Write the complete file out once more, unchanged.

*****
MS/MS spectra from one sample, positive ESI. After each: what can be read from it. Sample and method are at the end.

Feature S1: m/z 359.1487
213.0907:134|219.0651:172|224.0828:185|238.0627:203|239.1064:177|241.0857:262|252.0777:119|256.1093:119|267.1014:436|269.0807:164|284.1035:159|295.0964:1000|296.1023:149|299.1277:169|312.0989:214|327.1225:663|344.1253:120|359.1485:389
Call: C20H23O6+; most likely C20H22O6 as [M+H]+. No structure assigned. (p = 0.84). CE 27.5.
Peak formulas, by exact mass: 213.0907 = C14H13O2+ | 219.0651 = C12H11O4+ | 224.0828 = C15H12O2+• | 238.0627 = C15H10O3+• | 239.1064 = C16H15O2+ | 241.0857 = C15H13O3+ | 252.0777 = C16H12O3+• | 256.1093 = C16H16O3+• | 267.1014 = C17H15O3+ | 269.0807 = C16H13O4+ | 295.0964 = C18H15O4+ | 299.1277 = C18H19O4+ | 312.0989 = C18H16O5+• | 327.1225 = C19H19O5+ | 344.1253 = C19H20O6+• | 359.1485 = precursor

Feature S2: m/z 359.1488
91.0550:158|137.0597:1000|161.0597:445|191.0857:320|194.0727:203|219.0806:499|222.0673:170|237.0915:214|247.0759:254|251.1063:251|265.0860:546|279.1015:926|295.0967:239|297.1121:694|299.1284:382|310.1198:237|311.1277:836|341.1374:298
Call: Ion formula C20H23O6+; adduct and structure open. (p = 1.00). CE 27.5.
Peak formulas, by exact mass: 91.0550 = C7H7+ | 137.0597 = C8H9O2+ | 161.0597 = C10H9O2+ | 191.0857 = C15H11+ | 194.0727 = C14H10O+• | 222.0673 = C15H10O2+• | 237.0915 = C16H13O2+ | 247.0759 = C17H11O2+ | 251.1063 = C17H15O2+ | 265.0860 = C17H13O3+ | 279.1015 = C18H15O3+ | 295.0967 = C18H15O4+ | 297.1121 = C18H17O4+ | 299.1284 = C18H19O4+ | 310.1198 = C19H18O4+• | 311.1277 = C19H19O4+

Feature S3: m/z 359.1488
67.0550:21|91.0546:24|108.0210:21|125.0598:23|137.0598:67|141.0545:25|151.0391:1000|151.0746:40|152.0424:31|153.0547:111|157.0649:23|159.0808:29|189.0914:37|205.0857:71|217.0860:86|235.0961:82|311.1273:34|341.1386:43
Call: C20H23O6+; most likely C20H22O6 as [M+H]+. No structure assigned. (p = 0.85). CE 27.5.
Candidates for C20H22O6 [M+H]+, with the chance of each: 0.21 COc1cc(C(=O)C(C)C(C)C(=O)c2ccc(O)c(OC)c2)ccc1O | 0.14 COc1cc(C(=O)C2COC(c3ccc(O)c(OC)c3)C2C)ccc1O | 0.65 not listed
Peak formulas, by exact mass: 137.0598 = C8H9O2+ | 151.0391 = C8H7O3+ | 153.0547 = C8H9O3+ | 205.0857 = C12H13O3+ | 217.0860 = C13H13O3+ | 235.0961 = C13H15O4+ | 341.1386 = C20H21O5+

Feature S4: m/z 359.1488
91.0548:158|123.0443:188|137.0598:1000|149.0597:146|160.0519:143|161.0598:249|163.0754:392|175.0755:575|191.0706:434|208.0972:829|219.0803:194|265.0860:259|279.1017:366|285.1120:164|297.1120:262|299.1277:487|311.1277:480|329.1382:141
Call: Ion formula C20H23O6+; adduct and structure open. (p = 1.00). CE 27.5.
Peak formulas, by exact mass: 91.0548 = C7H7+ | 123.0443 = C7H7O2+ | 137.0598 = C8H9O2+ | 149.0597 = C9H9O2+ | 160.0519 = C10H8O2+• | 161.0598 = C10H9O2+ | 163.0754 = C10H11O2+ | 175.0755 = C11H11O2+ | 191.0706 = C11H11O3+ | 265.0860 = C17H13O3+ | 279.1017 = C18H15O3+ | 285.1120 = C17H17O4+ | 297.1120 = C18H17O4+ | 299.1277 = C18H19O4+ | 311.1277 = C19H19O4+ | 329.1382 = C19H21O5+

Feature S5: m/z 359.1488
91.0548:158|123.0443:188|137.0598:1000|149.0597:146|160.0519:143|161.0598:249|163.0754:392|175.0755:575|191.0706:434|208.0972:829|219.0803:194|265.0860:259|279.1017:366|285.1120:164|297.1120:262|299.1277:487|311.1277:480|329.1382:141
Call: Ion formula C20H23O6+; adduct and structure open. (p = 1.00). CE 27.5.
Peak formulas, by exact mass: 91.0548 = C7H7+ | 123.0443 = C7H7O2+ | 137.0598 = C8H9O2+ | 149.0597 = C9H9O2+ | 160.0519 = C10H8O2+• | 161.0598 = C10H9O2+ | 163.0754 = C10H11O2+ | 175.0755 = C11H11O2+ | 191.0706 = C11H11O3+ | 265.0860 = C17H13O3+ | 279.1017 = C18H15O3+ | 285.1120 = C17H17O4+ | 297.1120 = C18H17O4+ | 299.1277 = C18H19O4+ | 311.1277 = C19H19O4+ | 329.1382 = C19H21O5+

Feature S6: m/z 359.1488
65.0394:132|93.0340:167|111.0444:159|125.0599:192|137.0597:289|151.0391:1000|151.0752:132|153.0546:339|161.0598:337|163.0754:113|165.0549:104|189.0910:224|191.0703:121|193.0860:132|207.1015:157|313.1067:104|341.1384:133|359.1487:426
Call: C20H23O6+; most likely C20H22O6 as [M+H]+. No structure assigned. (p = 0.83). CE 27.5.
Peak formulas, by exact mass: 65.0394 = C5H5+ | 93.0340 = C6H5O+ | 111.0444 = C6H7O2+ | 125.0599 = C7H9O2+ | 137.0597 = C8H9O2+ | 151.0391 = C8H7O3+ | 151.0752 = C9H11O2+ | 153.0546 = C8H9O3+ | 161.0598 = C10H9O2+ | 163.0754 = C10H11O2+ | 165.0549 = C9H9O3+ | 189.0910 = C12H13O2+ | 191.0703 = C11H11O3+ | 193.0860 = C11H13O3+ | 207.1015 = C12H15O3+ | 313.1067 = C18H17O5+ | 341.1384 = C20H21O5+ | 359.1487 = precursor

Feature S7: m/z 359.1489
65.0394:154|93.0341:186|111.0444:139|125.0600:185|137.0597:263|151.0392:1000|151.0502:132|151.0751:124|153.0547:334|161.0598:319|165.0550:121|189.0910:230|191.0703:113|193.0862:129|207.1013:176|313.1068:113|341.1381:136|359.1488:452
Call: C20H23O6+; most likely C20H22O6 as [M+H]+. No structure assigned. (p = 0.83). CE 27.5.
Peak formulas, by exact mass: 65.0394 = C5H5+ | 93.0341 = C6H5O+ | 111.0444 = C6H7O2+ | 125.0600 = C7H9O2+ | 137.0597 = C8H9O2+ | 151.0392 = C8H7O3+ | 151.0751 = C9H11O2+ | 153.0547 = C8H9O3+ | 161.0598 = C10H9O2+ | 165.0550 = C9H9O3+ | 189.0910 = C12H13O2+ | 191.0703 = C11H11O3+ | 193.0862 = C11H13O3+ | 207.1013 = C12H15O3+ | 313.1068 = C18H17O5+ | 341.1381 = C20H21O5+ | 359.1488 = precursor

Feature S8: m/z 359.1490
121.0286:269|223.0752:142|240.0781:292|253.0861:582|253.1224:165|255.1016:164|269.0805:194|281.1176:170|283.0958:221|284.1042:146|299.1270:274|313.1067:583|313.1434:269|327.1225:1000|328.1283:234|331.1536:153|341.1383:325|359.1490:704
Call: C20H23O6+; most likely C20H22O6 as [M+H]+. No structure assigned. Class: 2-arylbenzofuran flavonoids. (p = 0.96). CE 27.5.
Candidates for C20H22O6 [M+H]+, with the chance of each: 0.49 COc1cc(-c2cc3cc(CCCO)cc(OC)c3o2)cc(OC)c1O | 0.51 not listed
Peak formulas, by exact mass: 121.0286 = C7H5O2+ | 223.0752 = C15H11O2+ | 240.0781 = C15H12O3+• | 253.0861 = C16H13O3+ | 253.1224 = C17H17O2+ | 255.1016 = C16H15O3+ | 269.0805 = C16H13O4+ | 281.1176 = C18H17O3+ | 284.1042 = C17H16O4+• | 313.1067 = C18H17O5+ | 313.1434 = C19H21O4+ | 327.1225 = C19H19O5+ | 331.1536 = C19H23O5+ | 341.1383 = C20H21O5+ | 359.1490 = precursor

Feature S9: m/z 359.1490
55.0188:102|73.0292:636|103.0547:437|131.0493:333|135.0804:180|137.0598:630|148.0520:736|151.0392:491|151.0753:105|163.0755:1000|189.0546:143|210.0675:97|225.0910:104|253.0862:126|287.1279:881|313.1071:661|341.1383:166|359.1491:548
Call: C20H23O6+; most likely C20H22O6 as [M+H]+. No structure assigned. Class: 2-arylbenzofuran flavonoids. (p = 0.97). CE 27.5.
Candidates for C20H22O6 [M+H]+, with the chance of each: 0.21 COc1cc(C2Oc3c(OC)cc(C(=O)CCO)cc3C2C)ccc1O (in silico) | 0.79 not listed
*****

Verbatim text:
MS/MS spectra from one sample, positive ESI. After each: what can be read from it. Sample and method are at the end.

Feature S1: m/z 359.1487
213.0907:134|219.0651:172|224.0828:185|238.0627:203|239.1064:177|241.0857:262|252.0777:119|256.1093:119|267.1014:436|269.0807:164|284.1035:159|295.0964:1000|296.1023:149|299.1277:169|312.0989:214|327.1225:663|344.1253:120|359.1485:389
Call: C20H23O6+; most likely C20H22O6 as [M+H]+. No structure assigned. (p = 0.84). CE 27.5.
Peak formulas, by exact mass: 213.0907 = C14H13O2+ | 219.0651 = C12H11O4+ | 224.0828 = C15H12O2+• | 238.0627 = C15H10O3+• | 239.1064 = C16H15O2+ | 241.0857 = C15H13O3+ | 252.0777 = C16H12O3+• | 256.1093 = C16H16O3+• | 267.1014 = C17H15O3+ | 269.0807 = C16H13O4+ | 295.0964 = C18H15O4+ | 299.1277 = C18H19O4+ | 312.0989 = C18H16O5+• | 327.1225 = C19H19O5+ | 344.1253 = C19H20O6+• | 359.1485 = precursor

Feature S2: m/z 359.1488
91.0550:158|137.0597:1000|161.0597:445|191.0857:320|194.0727:203|219.0806:499|222.0673:170|237.0915:214|247.0759:254|251.1063:251|265.0860:546|279.1015:926|295.0967:239|297.1121:694|299.1284:382|310.1198:237|311.1277:836|341.1374:298
Call: Ion formula C20H23O6+; adduct and structure open. (p = 1.00). CE 27.5.
Peak formulas, by exact mass: 91.0550 = C7H7+ | 137.0597 = C8H9O2+ | 161.0597 = C10H9O2+ | 191.0857 = C15H11+ | 194.0727 = C14H10O+• | 222.0673 = C15H10O2+• | 237.0915 = C16H13O2+ | 247.0759 = C17H11O2+ | 251.1063 = C17H15O2+ | 265.0860 = C17H13O3+ | 279.1015 = C18H15O3+ | 295.0967 = C18H15O4+ | 297.1121 = C18H17O4+ | 299.1284 = C18H19O4+ | 310.1198 = C19H18O4+• | 311.1277 = C19H19O4+

Feature S3: m/z 359.1488
67.0550:21|91.0546:24|108.0210:21|125.0598:23|137.0598:67|141.0545:25|151.0391:1000|151.0746:40|152.0424:31|153.0547:111|157.0649:23|159.0808:29|189.0914:37|205.0857:71|217.0860:86|235.0961:82|311.1273:34|341.1386:43
Call: C20H23O6+; most likely C20H22O6 as [M+H]+. No structure assigned. (p = 0.85). CE 27.5.
Candidates for C20H22O6 [M+H]+, with the chance of each: 0.21 COc1cc(C(=O)C(C)C(C)C(=O)c2ccc(O)c(OC)c2)ccc1O | 0.14 COc1cc(C(=O)C2COC(c3ccc(O)c(OC)c3)C2C)ccc1O | 0.65 not listed
Peak formulas, by exact mass: 137.0598 = C8H9O2+ | 151.0391 = C8H7O3+ | 153.0547 = C8H9O3+ | 205.0857 = C12H13O3+ | 217.0860 = C13H13O3+ | 235.0961 = C13H15O4+ | 341.1386 = C20H21O5+

Feature S4: m/z 359.1488
91.0548:158|123.0443:188|137.0598:1000|149.0597:146|160.0519:143|161.0598:249|163.0754:392|175.0755:575|191.0706:434|208.0972:829|219.0803:194|265.0860:259|279.1017:366|285.1120:164|297.1120:262|299.1277:487|311.1277:480|329.1382:141
Call: Ion formula C20H23O6+; adduct and structure open. (p = 1.00). CE 27.5.
Peak formulas, by exact mass: 91.0548 = C7H7+ | 123.0443 = C7H7O2+ | 137.0598 = C8H9O2+ | 149.0597 = C9H9O2+ | 160.0519 = C10H8O2+• | 161.0598 = C10H9O2+ | 163.0754 = C10H11O2+ | 175.0755 = C11H11O2+ | 191.0706 = C11H11O3+ | 265.0860 = C17H13O3+ | 279.1017 = C18H15O3+ | 285.1120 = C17H17O4+ | 297.1120 = C18H17O4+ | 299.1277 = C18H19O4+ | 311.1277 = C19H19O4+ | 329.1382 = C19H21O5+

Feature S5: m/z 359.1488
91.0548:158|123.0443:188|137.0598:1000|149.0597:146|160.0519:143|161.0598:249|163.0754:392|175.0755:575|191.0706:434|208.0972:829|219.0803:194|265.0860:259|279.1017:366|285.1120:164|297.1120:262|299.1277:487|311.1277:480|329.1382:141
Call: Ion formula C20H23O6+; adduct and structure open. (p = 1.00). CE 27.5.
Peak formulas, by exact mass: 91.0548 = C7H7+ | 123.0443 = C7H7O2+ | 137.0598 = C8H9O2+ | 149.0597 = C9H9O2+ | 160.0519 = C10H8O2+• | 161.0598 = C10H9O2+ | 163.0754 = C10H11O2+ | 175.0755 = C11H11O2+ | 191.0706 = C11H11O3+ | 265.0860 = C17H13O3+ | 279.1017 = C18H15O3+ | 285.1120 = C17H17O4+ | 297.1120 = C18H17O4+ | 299.1277 = C18H19O4+ | 311.1277 = C19H19O4+ | 329.1382 = C19H21O5+

Feature S6: m/z 359.1488
65.0394:132|93.0340:167|111.0444:159|125.0599:192|137.0597:289|151.0391:1000|151.0752:132|153.0546:339|161.0598:337|163.0754:113|165.0549:104|189.0910:224|191.0703:121|193.0860:132|207.1015:157|313.1067:104|341.1384:133|359.1487:426
Call: C20H23O6+; most likely C20H22O6 as [M+H]+. No structure assigned. (p = 0.83). CE 27.5.
Peak formulas, by exact mass: 65.0394 = C5H5+ | 93.0340 = C6H5O+ | 111.0444 = C6H7O2+ | 125.0599 = C7H9O2+ | 137.0597 = C8H9O2+ | 151.0391 = C8H7O3+ | 151.0752 = C9H11O2+ | 153.0546 = C8H9O3+ | 161.0598 = C10H9O2+ | 163.0754 = C10H11O2+ | 165.0549 = C9H9O3+ | 189.0910 = C12H13O2+ | 191.0703 = C11H11O3+ | 193.0860 = C11H13O3+ | 207.1015 = C12H15O3+ | 313.1067 = C18H17O5+ | 341.1384 = C20H21O5+ | 359.1487 = precursor

Feature S7: m/z 359.1489
65.0394:154|93.0341:186|111.0444:139|125.0600:185|137.0597:263|151.0392:1000|151.0502:132|151.0751:124|153.0547:334|161.0598:319|165.0550:121|189.0910:230|191.0703:113|193.0862:129|207.1013:176|313.1068:113|341.1381:136|359.1488:452
Call: C20H23O6+; most likely C20H22O6 as [M+H]+. No structure assigned. (p = 0.83). CE 27.5.
Peak formulas, by exact mass: 65.0394 = C5H5+ | 93.0341 = C6H5O+ | 111.0444 = C6H7O2+ | 125.0600 = C7H9O2+ | 137.0597 = C8H9O2+ | 151.0392 = C8H7O3+ | 151.0751 = C9H11O2+ | 153.0547 = C8H9O3+ | 161.0598 = C10H9O2+ | 165.0550 = C9H9O3+ | 189.0910 = C12H13O2+ | 191.0703 = C11H11O3+ | 193.0862 = C11H13O3+ | 207.1013 = C12H15O3+ | 313.1068 = C18H17O5+ | 341.1381 = C20H21O5+ | 359.1488 = precursor

Feature S8: m/z 359.1490
121.0286:269|223.0752:142|240.0781:292|253.0861:582|253.1224:165|255.1016:164|269.0805:194|281.1176:170|283.0958:221|284.1042:146|299.1270:274|313.1067:583|313.1434:269|327.1225:1000|328.1283:234|331.1536:153|341.1383:325|359.1490:704
Call: C20H23O6+; most likely C20H22O6 as [M+H]+. No structure assigned. Class: 2-arylbenzofuran flavonoids. (p = 0.96). CE 27.5.
Candidates for C20H22O6 [M+H]+, with the chance of each: 0.49 COc1cc(-c2cc3cc(CCCO)cc(OC)c3o2)cc(OC)c1O | 0.51 not listed
Peak formulas, by exact mass: 121.0286 = C7H5O2+ | 223.0752 = C15H11O2+ | 240.0781 = C15H12O3+• | 253.0861 = C16H13O3+ | 253.1224 = C17H17O2+ | 255.1016 = C16H15O3+ | 269.0805 = C16H13O4+ | 281.1176 = C18H17O3+ | 284.1042 = C17H16O4+• | 313.1067 = C18H17O5+ | 313.1434 = C19H21O4+ | 327.1225 = C19H19O5+ | 331.1536 = C19H23O5+ | 341.1383 = C20H21O5+ | 359.1490 = precursor

Feature S9: m/z 359.1490
55.0188:102|73.0292:636|103.0547:437|131.0493:333|135.0804:180|137.0598:630|148.0520:736|151.0392:491|151.0753:105|163.0755:1000|189.0546:143|210.0675:97|225.0910:104|253.0862:126|287.1279:881|313.1071:661|341.1383:166|359.1491:548
Call: C20H23O6+; most likely C20H22O6 as [M+H]+. No structure assigned. Class: 2-arylbenzofuran flavonoids. (p = 0.97). CE 27.5.
Candidates for C20H22O6 [M+H]+, with the chance of each: 0.21 COc1cc(C2Oc3c(OC)cc(C(=O)CCO)cc3C2C)ccc1O (in silico) | 0.79 not listed